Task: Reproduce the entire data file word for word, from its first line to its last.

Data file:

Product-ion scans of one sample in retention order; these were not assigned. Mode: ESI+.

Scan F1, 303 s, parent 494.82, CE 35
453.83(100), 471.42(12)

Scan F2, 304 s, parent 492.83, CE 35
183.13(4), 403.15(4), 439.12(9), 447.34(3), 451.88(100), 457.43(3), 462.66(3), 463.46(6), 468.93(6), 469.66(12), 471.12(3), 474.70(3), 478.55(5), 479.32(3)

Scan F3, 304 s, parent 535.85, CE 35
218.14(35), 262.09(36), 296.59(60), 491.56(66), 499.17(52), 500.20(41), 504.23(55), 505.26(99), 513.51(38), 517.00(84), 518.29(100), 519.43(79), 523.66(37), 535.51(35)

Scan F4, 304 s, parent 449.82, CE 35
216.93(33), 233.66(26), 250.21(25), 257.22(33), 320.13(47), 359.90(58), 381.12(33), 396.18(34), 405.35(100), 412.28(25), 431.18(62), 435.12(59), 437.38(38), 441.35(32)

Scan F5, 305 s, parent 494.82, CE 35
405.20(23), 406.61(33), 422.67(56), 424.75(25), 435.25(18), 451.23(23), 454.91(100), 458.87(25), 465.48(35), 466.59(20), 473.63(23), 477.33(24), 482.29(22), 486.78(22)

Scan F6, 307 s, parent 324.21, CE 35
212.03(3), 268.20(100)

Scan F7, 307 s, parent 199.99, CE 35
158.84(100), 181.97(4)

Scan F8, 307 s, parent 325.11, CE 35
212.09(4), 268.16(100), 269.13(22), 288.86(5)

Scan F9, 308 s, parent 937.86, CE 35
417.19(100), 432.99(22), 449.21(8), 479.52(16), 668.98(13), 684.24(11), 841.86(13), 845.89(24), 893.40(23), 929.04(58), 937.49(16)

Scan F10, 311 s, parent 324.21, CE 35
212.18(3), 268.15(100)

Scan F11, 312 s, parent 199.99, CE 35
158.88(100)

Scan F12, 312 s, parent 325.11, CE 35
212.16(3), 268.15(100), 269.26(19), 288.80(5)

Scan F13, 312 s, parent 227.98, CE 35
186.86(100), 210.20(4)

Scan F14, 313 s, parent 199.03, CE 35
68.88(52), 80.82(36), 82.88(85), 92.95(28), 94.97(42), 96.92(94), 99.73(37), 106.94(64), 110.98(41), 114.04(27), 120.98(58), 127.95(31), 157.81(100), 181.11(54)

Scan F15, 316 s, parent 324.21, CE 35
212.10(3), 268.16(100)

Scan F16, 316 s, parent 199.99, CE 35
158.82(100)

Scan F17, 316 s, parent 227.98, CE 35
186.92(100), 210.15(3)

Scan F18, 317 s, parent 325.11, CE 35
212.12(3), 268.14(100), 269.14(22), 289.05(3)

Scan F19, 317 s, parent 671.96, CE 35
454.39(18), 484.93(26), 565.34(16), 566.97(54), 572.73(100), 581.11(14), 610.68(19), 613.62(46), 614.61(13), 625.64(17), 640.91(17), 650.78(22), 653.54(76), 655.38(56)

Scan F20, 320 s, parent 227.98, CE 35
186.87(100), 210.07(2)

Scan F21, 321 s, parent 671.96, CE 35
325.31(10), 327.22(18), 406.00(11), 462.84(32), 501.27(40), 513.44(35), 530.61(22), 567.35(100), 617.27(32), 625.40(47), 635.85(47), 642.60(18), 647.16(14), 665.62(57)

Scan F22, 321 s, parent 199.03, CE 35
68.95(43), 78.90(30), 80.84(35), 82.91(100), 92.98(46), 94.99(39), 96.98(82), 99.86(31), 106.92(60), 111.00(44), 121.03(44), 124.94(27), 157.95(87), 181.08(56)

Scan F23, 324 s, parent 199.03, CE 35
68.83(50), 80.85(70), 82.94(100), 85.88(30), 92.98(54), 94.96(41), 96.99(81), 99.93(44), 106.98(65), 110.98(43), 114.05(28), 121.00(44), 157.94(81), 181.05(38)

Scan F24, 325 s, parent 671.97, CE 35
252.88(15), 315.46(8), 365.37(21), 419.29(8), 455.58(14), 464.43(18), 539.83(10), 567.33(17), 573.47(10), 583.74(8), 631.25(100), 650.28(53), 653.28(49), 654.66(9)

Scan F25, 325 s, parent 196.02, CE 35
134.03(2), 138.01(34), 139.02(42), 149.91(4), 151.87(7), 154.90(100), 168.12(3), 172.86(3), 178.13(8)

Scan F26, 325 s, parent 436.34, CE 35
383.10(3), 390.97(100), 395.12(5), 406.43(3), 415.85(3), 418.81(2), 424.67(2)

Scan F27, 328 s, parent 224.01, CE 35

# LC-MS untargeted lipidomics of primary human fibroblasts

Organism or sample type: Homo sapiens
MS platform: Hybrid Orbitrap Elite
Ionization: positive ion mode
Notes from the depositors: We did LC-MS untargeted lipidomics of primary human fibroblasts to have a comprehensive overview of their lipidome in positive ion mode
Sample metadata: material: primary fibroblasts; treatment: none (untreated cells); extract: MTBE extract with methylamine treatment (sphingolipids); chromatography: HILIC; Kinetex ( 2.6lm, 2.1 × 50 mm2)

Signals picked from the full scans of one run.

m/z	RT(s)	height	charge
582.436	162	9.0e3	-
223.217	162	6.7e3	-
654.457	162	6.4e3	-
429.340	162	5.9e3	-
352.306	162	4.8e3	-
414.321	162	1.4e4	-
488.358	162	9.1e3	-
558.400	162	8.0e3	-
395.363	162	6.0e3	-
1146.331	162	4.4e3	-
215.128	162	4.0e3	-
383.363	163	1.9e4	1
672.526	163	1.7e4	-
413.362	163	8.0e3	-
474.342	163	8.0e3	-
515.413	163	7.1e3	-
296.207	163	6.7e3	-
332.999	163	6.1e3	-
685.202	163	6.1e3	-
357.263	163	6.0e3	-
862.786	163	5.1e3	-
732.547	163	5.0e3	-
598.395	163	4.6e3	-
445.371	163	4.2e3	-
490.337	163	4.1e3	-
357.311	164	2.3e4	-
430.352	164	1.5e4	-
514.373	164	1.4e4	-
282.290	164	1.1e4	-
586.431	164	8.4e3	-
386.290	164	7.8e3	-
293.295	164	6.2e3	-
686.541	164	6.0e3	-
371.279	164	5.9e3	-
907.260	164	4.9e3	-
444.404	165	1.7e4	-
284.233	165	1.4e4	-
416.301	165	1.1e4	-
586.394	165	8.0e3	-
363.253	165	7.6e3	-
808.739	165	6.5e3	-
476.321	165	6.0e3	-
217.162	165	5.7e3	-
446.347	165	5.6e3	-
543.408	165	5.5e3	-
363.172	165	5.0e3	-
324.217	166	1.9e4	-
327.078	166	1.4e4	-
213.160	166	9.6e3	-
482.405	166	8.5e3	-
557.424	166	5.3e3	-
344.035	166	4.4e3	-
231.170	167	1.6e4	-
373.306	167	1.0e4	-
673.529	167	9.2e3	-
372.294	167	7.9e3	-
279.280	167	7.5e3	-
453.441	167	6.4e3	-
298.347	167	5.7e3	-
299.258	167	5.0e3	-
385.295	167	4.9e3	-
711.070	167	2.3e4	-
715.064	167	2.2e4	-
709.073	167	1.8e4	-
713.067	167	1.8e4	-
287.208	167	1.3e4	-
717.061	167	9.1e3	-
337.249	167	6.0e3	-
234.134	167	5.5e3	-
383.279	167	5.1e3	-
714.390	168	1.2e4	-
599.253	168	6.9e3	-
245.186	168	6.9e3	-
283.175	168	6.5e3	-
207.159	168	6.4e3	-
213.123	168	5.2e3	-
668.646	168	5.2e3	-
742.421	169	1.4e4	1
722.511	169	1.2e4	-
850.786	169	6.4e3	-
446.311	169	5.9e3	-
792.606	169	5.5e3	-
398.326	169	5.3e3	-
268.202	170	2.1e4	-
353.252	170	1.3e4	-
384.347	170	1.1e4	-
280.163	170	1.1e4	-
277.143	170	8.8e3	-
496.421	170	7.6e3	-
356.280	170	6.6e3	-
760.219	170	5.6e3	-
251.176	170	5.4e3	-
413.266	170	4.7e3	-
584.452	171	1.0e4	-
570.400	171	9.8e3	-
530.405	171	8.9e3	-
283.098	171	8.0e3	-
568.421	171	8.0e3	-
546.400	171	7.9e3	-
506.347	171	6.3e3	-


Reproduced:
Product-ion scans of one sample in retention order; these were not assigned. Mode: ESI+.

Scan F1, 303 s, parent 494.82, CE 35
453.83(100), 471.42(12)

Scan F2, 304 s, parent 492.83, CE 35
183.13(4), 403.15(4), 439.12(9), 447.34(3), 451.88(100), 457.43(3), 462.66(3), 463.46(6), 468.93(6), 469.66(12), 471.12(3), 474.70(3), 478.55(5), 479.32(3)

Scan F3, 304 s, parent 535.85, CE 35
218.14(35), 262.09(36), 296.59(60), 491.56(66), 499.17(52), 500.20(41), 504.23(55), 505.26(99), 513.51(38), 517.00(84), 518.29(100), 519.43(79), 523.66(37), 535.51(35)

Scan F4, 304 s, parent 449.82, CE 35
216.93(33), 233.66(26), 250.21(25), 257.22(33), 320.13(47), 359.90(58), 381.12(33), 396.18(34), 405.35(100), 412.28(25), 431.18(62), 435.12(59), 437.38(38), 441.35(32)

Scan F5, 305 s, parent 494.82, CE 35
405.20(23), 406.61(33), 422.67(56), 424.75(25), 435.25(18), 451.23(23), 454.91(100), 458.87(25), 465.48(35), 466.59(20), 473.63(23), 477.33(24), 482.29(22), 486.78(22)

Scan F6, 307 s, parent 324.21, CE 35
212.03(3), 268.20(100)

Scan F7, 307 s, parent 199.99, CE 35
158.84(100), 181.97(4)

Scan F8, 307 s, parent 325.11, CE 35
212.09(4), 268.16(100), 269.13(22), 288.86(5)

Scan F9, 308 s, parent 937.86, CE 35
417.19(100), 432.99(22), 449.21(8), 479.52(16), 668.98(13), 684.24(11), 841.86(13), 845.89(24), 893.40(23), 929.04(58), 937.49(16)

Scan F10, 311 s, parent 324.21, CE 35
212.18(3), 268.15(100)

Scan F11, 312 s, parent 199.99, CE 35
158.88(100)

Scan F12, 312 s, parent 325.11, CE 35
212.16(3), 268.15(100), 269.26(19), 288.80(5)

Scan F13, 312 s, parent 227.98, CE 35
186.86(100), 210.20(4)

Scan F14, 313 s, parent 199.03, CE 35
68.88(52), 80.82(36), 82.88(85), 92.95(28), 94.97(42), 96.92(94), 99.73(37), 106.94(64), 110.98(41), 114.04(27), 120.98(58), 127.95(31), 157.81(100), 181.11(54)

Scan F15, 316 s, parent 324.21, CE 35
212.10(3), 268.16(100)

Scan F16, 316 s, parent 199.99, CE 35
158.82(100)

Scan F17, 316 s, parent 227.98, CE 35
186.92(100), 210.15(3)

Scan F18, 317 s, parent 325.11, CE 35
212.12(3), 268.14(100), 269.14(22), 289.05(3)

Scan F19, 317 s, parent 671.96, CE 35
454.39(18), 484.93(26), 565.34(16), 566.97(54), 572.73(100), 581.11(14), 610.68(19), 613.62(46), 614.61(13), 625.64(17), 640.91(17), 650.78(22), 653.54(76), 655.38(56)

Scan F20, 320 s, parent 227.98, CE 35
186.87(100), 210.07(2)

Scan F21, 321 s, parent 671.96, CE 35
325.31(10), 327.22(18), 406.00(11), 462.84(32), 501.27(40), 513.44(35), 530.61(22), 567.35(100), 617.27(32), 625.40(47), 635.85(47), 642.60(18), 647.16(14), 665.62(57)

Scan F22, 321 s, parent 199.03, CE 35
68.95(43), 78.90(30), 80.84(35), 82.91(100), 92.98(46), 94.99(39), 96.98(82), 99.86(31), 106.92(60), 111.00(44), 121.03(44), 124.94(27), 157.95(87), 181.08(56)

Scan F23, 324 s, parent 199.03, CE 35
68.83(50), 80.85(70), 82.94(100), 85.88(30), 92.98(54), 94.96(41), 96.99(81), 99.93(44), 106.98(65), 110.98(43), 114.05(28), 121.00(44), 157.94(81), 181.05(38)

Scan F24, 325 s, parent 671.97, CE 35
252.88(15), 315.46(8), 365.37(21), 419.29(8), 455.58(14), 464.43(18), 539.83(10), 567.33(17), 573.47(10), 583.74(8), 631.25(100), 650.28(53), 653.28(49), 654.66(9)

Scan F25, 325 s, parent 196.02, CE 35
134.03(2), 138.01(34), 139.02(42), 149.91(4), 151.87(7), 154.90(100), 168.12(3), 172.86(3), 178.13(8)

Scan F26, 325 s, parent 436.34, CE 35
383.10(3), 390.97(100), 395.12(5), 406.43(3), 415.85(3), 418.81(2), 424.67(2)

Scan F27, 328 s, parent 224.01, CE 35

# LC-MS untargeted lipidomics of primary human fibroblasts

Organism or sample type: Homo sapiens
MS platform: Hybrid Orbitrap Elite
Ionization: positive ion mode
Notes from the depositors: We did LC-MS untargeted lipidomics of primary human fibroblasts to have a comprehensive overview of their lipidome in positive ion mode
Sample metadata: material: primary fibroblasts; treatment: none (untreated cells); extract: MTBE extract with methylamine treatment (sphingolipids); chromatography: HILIC; Kinetex ( 2.6lm, 2.1 × 50 mm2)

Signals picked from the full scans of one run.

m/z	RT(s)	height	charge
582.436	162	9.0e3	-
223.217	162	6.7e3	-
654.457	162	6.4e3	-
429.340	162	5.9e3	-
352.306	162	4.8e3	-
414.321	162	1.4e4	-
488.358	162	9.1e3	-
558.400	162	8.0e3	-
395.363	162	6.0e3	-
1146.331	162	4.4e3	-
215.128	162	4.0e3	-
383.363	163	1.9e4	1
672.526	163	1.7e4	-
413.362	163	8.0e3	-
474.342	163	8.0e3	-
515.413	163	7.1e3	-
296.207	163	6.7e3	-
332.999	163	6.1e3	-
685.202	163	6.1e3	-
357.263	163	6.0e3	-
862.786	163	5.1e3	-
732.547	163	5.0e3	-
598.395	163	4.6e3	-
445.371	163	4.2e3	-
490.337	163	4.1e3	-
357.311	164	2.3e4	-
430.352	164	1.5e4	-
514.373	164	1.4e4	-
282.290	164	1.1e4	-
586.431	164	8.4e3	-
386.290	164	7.8e3	-
293.295	164	6.2e3	-
686.541	164	6.0e3	-
371.279	164	5.9e3	-
907.260	164	4.9e3	-
444.404	165	1.7e4	-
284.233	165	1.4e4	-
416.301	165	1.1e4	-
586.394	165	8.0e3	-
363.253	165	7.6e3	-
808.739	165	6.5e3	-
476.321	165	6.0e3	-
217.162	165	5.7e3	-
446.347	165	5.6e3	-
543.408	165	5.5e3	-
363.172	165	5.0e3	-
324.217	166	1.9e4	-
327.078	166	1.4e4	-
213.160	166	9.6e3	-
482.405	166	8.5e3	-
557.424	166	5.3e3	-
344.035	166	4.4e3	-
231.170	167	1.6e4	-
373.306	167	1.0e4	-
673.529	167	9.2e3	-
372.294	167	7.9e3	-
279.280	167	7.5e3	-
453.441	167	6.4e3	-
298.347	167	5.7e3	-
299.258	167	5.0e3	-
385.295	167	4.9e3	-
711.070	167	2.3e4	-
715.064	167	2.2e4	-
709.073	167	1.8e4	-
713.067	167	1.8e4	-
287.208	167	1.3e4	-
717.061	167	9.1e3	-
337.249	167	6.0e3	-
234.134	167	5.5e3	-
383.279	167	5.1e3	-
714.390	168	1.2e4	-
599.253	168	6.9e3	-
245.186	168	6.9e3	-
283.175	168	6.5e3	-
207.159	168	6.4e3	-
213.123	168	5.2e3	-
668.646	168	5.2e3	-
742.421	169	1.4e4	1
722.511	169	1.2e4	-
850.786	169	6.4e3	-
446.311	169	5.9e3	-
792.606	169	5.5e3	-
398.326	169	5.3e3	-
268.202	170	2.1e4	-
353.252	170	1.3e4	-
384.347	170	1.1e4	-
280.163	170	1.1e4	-
277.143	170	8.8e3	-
496.421	170	7.6e3	-
356.280	170	6.6e3	-
760.219	170	5.6e3	-
251.176	170	5.4e3	-
413.266	170	4.7e3	-
584.452	171	1.0e4	-
570.400	171	9.8e3	-
530.405	171	8.9e3	-
283.098	171	8.0e3	-
568.421	171	8.0e3	-
546.400	171	7.9e3	-
506.347	171	6.3e3	-